- XL Tangent: Robin Hood became a robber because he was made an outlaw. He was not an outlaw because he was a robber. Thus, if you see a "Wanted: Dead or Alive", that implies that the law is still interested in that criminal and thus is not an outlaw. In England, an outlaw was said to have "caput lupinum", a "wolf's head", because he could be put to death by any man. Probably the most famous outlaw in history was Napoleon Bonaparte, who was made an outlaw in March 1815, by the Congress of Vienna, after he escaped exile and was marching on Paris in the weeks before Waterloo.
- XL: Tangent: Every time the Queen's Speech occurs, the House of Commons returns to its own chamber to debate, but they don't talk about the content of the speech. Instead they talk about the Outlawries Bill, even though it is not a proper bill. Instead they talk about whatever they like. The bill stops clandestinely outlawries, which involves declaring someone an outlaw without the chance to argue back.
- The secret ingredient of virgin boy eggs is urine. This is a dish from Dongyang, China, in which eggs are prepared in the urine of young boys. The eggs are soaked in the urine, brought to the boil, simmered for a day in fresh urine with a few herbs, and at the end of it the eggs look blue and have blue yokes. All the urine comes boys under the age of 10, and the urine is collected in buckets from primary schools. Each egg is sold for 20p each. According to one Dongyang resident the eggs, "The eggs taste a bit like urine, but not too much."
- XL Tangent: The best thing to wash down virgin boy eggs is baby mice wine from the Canton region of China. It does contain mice and travellers claim it tastes a bit like petrol.
- Tangent: Mexican boxing champion Juan Manuel Marquez showcased the practice of drinking his own urine ahead of a fight before Floyd Mayweather Jr. Marquez lost.
- Tangent: The Mundari people of South Sudan use the urine of the prized cattle to die their naturally black hair orange. They use ash from burned cow dung as a natural antiseptic to prevent attacks from mosquitos. Alan jokes that if the people dying their hair stay under the cow for too long they will end up with a pat on the head - a joke that meets with mild disapproval from the audience.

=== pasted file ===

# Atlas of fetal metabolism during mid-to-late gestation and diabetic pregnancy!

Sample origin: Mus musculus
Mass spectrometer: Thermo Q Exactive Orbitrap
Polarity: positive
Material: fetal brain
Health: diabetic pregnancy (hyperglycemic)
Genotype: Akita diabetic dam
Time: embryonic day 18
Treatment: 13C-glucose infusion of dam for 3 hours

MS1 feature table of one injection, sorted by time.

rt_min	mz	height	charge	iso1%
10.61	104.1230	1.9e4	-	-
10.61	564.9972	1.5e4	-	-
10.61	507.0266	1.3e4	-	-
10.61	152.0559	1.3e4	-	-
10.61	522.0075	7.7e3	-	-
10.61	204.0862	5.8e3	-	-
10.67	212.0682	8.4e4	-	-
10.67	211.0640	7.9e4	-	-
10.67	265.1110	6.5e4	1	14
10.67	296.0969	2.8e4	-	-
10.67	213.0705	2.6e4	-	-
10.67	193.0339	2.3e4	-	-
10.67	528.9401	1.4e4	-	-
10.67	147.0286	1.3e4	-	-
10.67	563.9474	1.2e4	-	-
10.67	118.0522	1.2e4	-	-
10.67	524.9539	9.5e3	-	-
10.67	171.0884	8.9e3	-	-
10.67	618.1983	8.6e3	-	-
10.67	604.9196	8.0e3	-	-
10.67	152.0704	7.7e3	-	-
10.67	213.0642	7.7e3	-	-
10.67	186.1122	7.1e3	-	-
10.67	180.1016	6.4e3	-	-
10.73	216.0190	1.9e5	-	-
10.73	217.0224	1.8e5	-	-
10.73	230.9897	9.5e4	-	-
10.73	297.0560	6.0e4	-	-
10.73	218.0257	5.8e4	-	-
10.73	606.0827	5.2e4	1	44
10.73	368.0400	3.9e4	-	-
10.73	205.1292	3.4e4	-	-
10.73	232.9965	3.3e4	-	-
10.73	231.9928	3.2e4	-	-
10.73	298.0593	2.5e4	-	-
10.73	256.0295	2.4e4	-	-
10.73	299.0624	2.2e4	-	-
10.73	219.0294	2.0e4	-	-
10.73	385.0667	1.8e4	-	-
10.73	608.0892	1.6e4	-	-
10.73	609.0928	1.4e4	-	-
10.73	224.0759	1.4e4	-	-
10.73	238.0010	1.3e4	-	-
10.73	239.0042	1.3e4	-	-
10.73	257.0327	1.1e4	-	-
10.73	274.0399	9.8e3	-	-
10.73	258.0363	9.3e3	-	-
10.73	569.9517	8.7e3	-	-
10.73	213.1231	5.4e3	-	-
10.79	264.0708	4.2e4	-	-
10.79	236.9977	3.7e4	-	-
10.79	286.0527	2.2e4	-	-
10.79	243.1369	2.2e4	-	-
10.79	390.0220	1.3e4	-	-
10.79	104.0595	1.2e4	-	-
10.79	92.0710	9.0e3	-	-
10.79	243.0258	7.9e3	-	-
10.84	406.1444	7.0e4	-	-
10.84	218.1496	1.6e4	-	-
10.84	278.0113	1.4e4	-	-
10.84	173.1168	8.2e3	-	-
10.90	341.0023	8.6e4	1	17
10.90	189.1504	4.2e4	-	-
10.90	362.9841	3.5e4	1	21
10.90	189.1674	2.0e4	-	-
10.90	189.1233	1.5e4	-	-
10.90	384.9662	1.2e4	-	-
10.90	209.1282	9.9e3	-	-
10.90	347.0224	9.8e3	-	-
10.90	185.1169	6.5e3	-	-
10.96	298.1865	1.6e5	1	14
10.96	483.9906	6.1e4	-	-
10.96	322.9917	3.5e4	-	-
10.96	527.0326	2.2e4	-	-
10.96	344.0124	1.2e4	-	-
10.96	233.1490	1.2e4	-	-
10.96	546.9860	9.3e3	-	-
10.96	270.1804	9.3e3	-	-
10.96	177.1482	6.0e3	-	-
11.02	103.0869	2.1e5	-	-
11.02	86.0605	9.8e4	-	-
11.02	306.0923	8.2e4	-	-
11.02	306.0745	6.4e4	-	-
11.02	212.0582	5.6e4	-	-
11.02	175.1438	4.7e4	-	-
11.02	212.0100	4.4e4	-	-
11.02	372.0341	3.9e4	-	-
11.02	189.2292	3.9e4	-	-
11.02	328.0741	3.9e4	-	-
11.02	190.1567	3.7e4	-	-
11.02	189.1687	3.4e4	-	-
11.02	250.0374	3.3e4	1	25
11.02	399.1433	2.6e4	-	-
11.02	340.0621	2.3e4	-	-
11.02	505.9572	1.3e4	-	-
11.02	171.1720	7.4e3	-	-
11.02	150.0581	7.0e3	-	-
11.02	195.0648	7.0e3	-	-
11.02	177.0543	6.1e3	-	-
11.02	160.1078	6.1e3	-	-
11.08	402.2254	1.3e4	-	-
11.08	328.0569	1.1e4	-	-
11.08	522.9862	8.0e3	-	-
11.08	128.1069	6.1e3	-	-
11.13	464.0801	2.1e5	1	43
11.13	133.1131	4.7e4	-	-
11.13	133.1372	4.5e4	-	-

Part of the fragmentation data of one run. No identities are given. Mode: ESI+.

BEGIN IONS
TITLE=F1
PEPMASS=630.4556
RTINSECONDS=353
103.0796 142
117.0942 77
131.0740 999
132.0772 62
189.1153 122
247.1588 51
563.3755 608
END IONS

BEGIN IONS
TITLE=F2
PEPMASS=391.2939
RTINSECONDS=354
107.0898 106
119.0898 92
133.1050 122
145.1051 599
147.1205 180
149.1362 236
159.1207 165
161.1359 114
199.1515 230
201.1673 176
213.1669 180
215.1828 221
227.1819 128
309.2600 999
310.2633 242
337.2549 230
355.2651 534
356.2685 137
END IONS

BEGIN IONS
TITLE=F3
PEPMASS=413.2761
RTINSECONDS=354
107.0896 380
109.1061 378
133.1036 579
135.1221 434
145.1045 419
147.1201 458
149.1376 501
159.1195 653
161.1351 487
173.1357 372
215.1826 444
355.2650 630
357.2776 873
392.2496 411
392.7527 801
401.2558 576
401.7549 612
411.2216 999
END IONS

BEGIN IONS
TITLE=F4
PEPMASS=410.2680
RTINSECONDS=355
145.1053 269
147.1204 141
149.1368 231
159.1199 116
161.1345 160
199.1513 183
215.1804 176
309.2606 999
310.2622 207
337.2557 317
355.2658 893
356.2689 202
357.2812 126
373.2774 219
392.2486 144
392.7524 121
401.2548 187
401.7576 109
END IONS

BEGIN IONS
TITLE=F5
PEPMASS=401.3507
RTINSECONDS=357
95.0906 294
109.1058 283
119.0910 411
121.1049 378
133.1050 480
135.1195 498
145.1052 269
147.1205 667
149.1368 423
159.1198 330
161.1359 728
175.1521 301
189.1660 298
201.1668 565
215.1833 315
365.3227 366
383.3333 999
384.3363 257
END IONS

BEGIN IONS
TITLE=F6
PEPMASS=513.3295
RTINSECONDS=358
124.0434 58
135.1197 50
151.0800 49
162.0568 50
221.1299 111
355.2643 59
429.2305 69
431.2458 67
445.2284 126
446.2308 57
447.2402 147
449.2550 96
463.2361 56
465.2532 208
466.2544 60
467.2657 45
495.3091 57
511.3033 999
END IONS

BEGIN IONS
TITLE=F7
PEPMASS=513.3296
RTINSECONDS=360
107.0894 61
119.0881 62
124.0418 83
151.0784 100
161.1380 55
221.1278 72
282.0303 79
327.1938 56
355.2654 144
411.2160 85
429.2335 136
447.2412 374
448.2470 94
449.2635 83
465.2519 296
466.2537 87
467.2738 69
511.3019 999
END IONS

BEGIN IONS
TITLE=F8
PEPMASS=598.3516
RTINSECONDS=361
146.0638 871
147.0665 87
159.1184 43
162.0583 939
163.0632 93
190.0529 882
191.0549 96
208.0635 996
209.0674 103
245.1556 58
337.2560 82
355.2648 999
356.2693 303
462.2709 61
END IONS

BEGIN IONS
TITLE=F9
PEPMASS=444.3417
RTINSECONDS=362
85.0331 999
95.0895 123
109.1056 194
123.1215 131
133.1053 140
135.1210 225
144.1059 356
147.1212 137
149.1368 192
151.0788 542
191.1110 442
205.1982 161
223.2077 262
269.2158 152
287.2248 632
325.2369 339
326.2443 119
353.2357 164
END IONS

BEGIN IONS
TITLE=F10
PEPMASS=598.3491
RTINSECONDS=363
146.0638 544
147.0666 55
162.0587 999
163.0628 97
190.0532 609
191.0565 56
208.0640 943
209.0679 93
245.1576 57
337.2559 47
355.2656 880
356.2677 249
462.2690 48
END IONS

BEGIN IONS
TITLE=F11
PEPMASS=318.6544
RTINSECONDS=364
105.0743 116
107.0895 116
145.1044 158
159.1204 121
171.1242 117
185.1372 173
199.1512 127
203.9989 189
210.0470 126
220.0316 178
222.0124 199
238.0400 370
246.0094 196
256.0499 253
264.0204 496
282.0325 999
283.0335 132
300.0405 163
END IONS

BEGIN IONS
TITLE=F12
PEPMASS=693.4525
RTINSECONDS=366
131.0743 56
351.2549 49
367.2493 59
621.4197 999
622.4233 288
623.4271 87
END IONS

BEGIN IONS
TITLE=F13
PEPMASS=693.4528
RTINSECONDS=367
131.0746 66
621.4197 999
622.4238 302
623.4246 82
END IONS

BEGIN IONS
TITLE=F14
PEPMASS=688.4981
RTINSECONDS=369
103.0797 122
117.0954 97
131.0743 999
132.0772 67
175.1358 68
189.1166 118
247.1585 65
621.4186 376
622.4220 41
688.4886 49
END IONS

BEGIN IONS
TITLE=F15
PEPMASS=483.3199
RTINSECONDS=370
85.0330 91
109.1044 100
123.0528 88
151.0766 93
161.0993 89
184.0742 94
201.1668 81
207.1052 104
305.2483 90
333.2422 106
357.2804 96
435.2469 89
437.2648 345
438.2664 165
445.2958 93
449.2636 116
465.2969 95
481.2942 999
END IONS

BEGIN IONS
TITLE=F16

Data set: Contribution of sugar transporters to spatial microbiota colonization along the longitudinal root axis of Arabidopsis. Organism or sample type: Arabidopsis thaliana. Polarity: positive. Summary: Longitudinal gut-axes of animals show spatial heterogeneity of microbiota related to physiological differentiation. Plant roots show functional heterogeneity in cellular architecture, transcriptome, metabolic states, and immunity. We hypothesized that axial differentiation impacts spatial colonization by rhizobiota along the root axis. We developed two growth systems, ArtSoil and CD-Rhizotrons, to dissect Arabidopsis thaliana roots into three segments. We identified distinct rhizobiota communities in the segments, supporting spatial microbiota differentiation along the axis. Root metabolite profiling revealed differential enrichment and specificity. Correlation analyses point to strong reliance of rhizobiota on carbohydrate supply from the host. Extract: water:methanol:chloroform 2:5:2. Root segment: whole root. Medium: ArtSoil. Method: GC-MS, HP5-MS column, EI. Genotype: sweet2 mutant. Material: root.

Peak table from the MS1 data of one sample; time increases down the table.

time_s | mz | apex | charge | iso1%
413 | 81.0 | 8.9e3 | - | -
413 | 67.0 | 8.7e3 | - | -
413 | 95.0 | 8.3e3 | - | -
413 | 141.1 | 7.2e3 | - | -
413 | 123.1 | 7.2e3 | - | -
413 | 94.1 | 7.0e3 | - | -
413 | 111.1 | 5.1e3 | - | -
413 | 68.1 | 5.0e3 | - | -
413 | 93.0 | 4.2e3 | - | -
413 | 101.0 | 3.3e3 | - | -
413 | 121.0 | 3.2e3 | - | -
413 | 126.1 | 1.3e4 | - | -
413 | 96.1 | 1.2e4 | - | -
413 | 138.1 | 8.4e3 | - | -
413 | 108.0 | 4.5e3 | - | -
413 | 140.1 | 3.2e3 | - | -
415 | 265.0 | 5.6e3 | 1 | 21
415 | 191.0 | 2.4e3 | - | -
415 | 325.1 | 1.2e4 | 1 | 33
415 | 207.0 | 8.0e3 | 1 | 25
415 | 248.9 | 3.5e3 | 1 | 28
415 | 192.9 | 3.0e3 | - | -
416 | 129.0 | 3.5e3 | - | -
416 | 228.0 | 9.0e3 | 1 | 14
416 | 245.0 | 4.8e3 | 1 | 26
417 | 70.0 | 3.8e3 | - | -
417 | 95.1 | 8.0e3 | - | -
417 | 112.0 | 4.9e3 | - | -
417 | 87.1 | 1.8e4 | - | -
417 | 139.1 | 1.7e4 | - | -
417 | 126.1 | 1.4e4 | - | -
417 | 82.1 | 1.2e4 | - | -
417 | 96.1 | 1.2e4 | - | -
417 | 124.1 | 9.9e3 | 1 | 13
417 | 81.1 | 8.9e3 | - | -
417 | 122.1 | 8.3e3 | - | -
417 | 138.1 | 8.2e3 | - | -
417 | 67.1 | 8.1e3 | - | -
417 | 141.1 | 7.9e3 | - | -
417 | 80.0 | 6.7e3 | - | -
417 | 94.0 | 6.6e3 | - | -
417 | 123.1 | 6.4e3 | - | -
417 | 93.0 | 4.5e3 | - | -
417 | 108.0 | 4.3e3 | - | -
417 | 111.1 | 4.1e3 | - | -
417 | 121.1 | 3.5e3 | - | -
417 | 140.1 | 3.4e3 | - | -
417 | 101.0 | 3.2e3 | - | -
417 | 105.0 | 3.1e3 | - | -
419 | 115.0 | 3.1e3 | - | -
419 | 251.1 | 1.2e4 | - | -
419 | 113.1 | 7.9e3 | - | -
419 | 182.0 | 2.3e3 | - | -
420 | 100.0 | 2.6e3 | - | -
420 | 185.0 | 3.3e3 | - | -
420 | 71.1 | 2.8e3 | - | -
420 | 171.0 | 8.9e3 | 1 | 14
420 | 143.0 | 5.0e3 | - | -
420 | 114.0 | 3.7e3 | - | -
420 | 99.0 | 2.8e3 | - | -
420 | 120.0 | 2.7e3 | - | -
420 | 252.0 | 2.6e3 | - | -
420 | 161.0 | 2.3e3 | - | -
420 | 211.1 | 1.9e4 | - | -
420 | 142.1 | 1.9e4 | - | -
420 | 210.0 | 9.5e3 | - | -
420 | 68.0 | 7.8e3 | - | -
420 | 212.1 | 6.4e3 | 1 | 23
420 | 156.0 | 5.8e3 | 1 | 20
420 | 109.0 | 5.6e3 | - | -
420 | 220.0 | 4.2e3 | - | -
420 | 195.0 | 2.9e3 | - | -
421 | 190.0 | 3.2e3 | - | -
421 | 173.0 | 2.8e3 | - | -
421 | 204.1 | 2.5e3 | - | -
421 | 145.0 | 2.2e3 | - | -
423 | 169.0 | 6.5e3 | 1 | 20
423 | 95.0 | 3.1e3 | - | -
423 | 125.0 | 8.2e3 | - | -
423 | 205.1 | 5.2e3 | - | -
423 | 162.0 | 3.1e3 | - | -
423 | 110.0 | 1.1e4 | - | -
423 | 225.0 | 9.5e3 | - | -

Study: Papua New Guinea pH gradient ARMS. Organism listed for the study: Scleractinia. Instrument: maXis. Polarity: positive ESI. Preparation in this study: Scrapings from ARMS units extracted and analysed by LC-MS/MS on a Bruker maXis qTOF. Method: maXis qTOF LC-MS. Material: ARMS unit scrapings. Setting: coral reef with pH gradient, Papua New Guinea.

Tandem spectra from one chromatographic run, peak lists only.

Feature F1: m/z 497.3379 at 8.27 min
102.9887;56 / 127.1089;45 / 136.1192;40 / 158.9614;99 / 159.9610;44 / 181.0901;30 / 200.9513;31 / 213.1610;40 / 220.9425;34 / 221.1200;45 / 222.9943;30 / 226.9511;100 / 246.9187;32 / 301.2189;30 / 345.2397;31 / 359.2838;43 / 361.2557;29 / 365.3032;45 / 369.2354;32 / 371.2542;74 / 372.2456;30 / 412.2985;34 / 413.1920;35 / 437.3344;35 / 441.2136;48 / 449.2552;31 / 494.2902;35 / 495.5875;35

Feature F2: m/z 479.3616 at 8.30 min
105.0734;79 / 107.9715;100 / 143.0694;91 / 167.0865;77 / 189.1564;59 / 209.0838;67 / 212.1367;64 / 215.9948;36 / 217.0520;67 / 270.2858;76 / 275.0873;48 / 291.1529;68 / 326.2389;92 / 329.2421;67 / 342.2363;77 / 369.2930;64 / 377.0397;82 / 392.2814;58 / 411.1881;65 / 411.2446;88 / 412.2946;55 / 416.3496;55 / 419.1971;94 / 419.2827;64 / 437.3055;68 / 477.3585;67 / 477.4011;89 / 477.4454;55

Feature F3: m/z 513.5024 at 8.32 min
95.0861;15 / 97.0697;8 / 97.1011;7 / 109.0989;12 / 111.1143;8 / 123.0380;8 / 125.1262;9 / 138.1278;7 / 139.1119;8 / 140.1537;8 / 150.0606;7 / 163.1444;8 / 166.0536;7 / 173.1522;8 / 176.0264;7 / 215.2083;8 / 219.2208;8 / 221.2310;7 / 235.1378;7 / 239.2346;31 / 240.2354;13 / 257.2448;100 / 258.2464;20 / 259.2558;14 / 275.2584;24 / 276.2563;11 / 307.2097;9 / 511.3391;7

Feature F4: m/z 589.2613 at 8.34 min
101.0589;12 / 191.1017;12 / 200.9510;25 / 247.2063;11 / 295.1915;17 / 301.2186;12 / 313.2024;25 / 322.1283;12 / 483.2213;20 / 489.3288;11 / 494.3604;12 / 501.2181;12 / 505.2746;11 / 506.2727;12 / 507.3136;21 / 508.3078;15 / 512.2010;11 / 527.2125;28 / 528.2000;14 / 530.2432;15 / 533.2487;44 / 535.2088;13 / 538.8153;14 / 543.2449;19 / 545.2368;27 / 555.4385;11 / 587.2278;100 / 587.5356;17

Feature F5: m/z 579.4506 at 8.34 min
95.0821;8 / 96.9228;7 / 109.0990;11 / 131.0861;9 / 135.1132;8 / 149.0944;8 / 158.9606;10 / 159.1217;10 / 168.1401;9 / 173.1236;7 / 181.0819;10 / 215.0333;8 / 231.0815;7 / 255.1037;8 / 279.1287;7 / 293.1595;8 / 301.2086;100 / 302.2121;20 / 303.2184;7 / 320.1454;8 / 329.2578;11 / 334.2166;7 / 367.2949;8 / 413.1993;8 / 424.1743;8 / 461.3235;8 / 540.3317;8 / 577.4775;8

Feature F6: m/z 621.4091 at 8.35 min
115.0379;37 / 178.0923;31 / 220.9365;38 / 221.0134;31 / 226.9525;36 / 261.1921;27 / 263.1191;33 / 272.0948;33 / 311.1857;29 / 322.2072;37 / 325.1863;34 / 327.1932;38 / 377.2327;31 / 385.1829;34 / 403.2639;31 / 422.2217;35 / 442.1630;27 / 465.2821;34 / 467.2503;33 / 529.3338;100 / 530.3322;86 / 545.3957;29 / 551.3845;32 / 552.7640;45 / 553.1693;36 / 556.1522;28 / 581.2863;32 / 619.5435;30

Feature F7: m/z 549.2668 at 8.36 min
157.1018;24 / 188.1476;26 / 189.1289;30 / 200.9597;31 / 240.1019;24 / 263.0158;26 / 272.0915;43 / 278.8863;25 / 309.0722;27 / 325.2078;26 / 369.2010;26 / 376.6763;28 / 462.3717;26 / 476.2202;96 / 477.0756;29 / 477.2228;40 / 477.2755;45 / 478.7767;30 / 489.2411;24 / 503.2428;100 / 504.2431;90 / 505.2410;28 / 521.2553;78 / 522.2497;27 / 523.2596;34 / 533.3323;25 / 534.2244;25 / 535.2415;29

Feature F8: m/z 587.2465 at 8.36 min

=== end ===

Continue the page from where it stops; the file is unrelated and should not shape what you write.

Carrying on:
- The thing that it was over because of its ova was the elephant bird. These were 10ft tall, flightless birds in Madagascar that weighed half a tonne, and their eggs were larger than those of ostriches. As such they were stolen for food, and the eggs today cost a fortune. Thus, rather than having a real one, Sandi produces a chocolate egg made to look like an elephant bird egg, designed by Heston Blumenthal. The elephant bird had a vicious kick so you could not kill the birds, but you could steal the eggs, which were 100 times the size of a chicken's egg and could feed a family for several days. One elephant bird egg was reconstructed by David Attenborough in one of his earliest TV appearances. The last elephant bird egg sold at auction went for £66,000 Christie's in 2013. When the eggs found now, the government of Madagascar claims them.
- Tangent: Jan's original answer to the question was Edwina Currie. Sandi says you could tell that John Major was having an affair with her because of the curry saints on his pants. This joke's react leads to Alan saying the audience now want to hear his cow pat joke, thinking it was better.